If I Had a Million (1932) was an all-star collection of stories told in discrete segments, each by a different director. The framing device (directed by Norman Taurog) is that dying millionaire (Richard Bennett) leaves his fortune to numerous complete strangers. The various segments concern what they do with their landfall and how their lives are changed.
The best known section of the film nowadays, called “Road Hogs”, directed by Norman McLeod, stars Fields and his then-frequent co-star Alison Skipworth as a couple of ex-vaudevillians who buy a whole bunch of automobiles and smash them up. It is on the basis of being part of the W.C. Fields canon that most people recall the film today.
The other stories include:
* “China Shop” (also directed by McLeod) features a timid clerk (Charlie Ruggles) who uses the opportunity to smash everything in the porcelain shop where he works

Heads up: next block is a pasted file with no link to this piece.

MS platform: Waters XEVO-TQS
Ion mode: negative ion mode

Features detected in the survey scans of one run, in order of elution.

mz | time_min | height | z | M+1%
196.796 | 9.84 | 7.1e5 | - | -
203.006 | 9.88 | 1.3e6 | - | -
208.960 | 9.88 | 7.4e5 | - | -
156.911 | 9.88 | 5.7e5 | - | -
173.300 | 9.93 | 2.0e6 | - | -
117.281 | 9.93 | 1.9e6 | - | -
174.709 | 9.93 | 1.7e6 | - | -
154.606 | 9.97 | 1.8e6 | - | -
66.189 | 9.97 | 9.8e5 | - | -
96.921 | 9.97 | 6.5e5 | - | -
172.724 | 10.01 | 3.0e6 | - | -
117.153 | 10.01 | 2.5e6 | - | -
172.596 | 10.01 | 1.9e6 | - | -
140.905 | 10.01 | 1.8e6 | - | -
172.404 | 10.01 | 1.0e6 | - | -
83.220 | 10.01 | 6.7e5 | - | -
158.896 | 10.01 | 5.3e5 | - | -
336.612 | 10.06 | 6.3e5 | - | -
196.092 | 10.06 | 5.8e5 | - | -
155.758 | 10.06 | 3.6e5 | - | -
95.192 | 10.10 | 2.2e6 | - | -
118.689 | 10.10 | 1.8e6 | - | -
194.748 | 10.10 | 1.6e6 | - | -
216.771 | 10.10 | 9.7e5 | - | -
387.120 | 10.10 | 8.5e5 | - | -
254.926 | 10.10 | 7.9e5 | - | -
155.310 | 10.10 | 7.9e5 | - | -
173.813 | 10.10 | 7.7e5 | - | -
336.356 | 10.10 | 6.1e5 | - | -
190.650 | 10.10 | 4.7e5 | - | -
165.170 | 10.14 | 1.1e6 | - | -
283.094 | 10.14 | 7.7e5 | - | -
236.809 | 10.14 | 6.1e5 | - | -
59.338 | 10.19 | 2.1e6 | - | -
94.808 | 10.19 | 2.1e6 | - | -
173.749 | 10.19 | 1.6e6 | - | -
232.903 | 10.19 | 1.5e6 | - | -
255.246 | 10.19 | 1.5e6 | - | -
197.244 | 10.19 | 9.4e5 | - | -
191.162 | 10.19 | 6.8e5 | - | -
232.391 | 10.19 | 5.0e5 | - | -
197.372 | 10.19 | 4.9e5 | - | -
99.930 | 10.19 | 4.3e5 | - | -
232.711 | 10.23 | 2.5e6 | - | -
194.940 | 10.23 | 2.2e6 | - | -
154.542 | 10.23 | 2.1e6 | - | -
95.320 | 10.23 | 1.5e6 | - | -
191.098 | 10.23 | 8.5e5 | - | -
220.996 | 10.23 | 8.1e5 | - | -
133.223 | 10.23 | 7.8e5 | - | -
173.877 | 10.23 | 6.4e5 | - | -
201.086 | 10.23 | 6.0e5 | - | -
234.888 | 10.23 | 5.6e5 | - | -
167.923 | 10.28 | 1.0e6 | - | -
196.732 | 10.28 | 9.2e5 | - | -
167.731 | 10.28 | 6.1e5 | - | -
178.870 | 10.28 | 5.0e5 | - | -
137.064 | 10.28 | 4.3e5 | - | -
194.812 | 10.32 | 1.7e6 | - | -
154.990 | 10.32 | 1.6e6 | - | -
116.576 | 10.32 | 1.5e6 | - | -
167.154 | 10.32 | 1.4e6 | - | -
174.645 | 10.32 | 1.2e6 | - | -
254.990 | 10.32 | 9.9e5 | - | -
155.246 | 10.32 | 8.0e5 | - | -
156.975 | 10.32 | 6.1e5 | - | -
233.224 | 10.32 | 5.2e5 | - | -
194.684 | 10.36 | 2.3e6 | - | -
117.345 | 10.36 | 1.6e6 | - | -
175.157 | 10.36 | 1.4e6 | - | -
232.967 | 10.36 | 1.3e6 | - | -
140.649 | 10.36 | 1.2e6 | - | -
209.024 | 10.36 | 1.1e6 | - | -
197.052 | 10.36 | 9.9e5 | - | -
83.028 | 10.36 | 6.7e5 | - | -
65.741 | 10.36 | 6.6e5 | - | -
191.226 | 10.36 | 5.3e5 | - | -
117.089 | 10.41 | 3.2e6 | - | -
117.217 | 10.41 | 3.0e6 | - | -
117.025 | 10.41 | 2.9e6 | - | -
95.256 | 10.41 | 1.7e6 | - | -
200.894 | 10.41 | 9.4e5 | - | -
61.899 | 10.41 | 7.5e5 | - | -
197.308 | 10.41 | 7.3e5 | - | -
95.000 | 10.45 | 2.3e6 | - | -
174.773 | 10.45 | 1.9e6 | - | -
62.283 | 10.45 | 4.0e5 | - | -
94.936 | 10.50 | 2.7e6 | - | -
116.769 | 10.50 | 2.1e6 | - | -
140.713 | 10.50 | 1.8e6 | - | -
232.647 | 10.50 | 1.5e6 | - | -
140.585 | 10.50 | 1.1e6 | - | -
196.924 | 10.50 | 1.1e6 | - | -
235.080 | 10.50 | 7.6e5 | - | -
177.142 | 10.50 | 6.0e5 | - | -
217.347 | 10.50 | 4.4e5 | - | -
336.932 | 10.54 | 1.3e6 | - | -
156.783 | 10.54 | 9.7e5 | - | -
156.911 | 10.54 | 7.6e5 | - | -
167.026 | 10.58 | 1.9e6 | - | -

* “The Clerk” (directed by Ernst Lubitsch) stars Charles Laughton, with an almost identical arc to the “China Shop” one just described
* “Three Marines” (directed by William Seiter) casts Gary Cooper, Jack Oakie, and Roscoe Karns, as the titular three soldiers who foolishly sign over their dough to the cook at a lunch stand
* “Grandma” (directed by Stephen Roberts) stars May Robson as an old woman who stages a revolution at the nursing home where she lives
* In the raciest segment “Violet” (also directed by Roberts), a prostitute (Wynne Gibson) takes up residence in a ritzy hotel, where she luxuriates in the freedom of not having to sleep with a man for her board. (This was still the pre-code era).
* In “The Death Cell” (directed by James Cruze) a condemned man (Gene Raymond) gets the good news too late
* “The Forger” (directed by H. Bruce Humberstone) casts George Raft as a guy with a reputation for passing bad checks. Naturally with his reputation he can’t cash this one. Ultimately, it goes up in smoke.
To learn more about comedy film history, including the films of W.C. Fields, please check out my book: Chain of Fools: Silent Comedy and Its Legacies from Nickelodeons to Youtube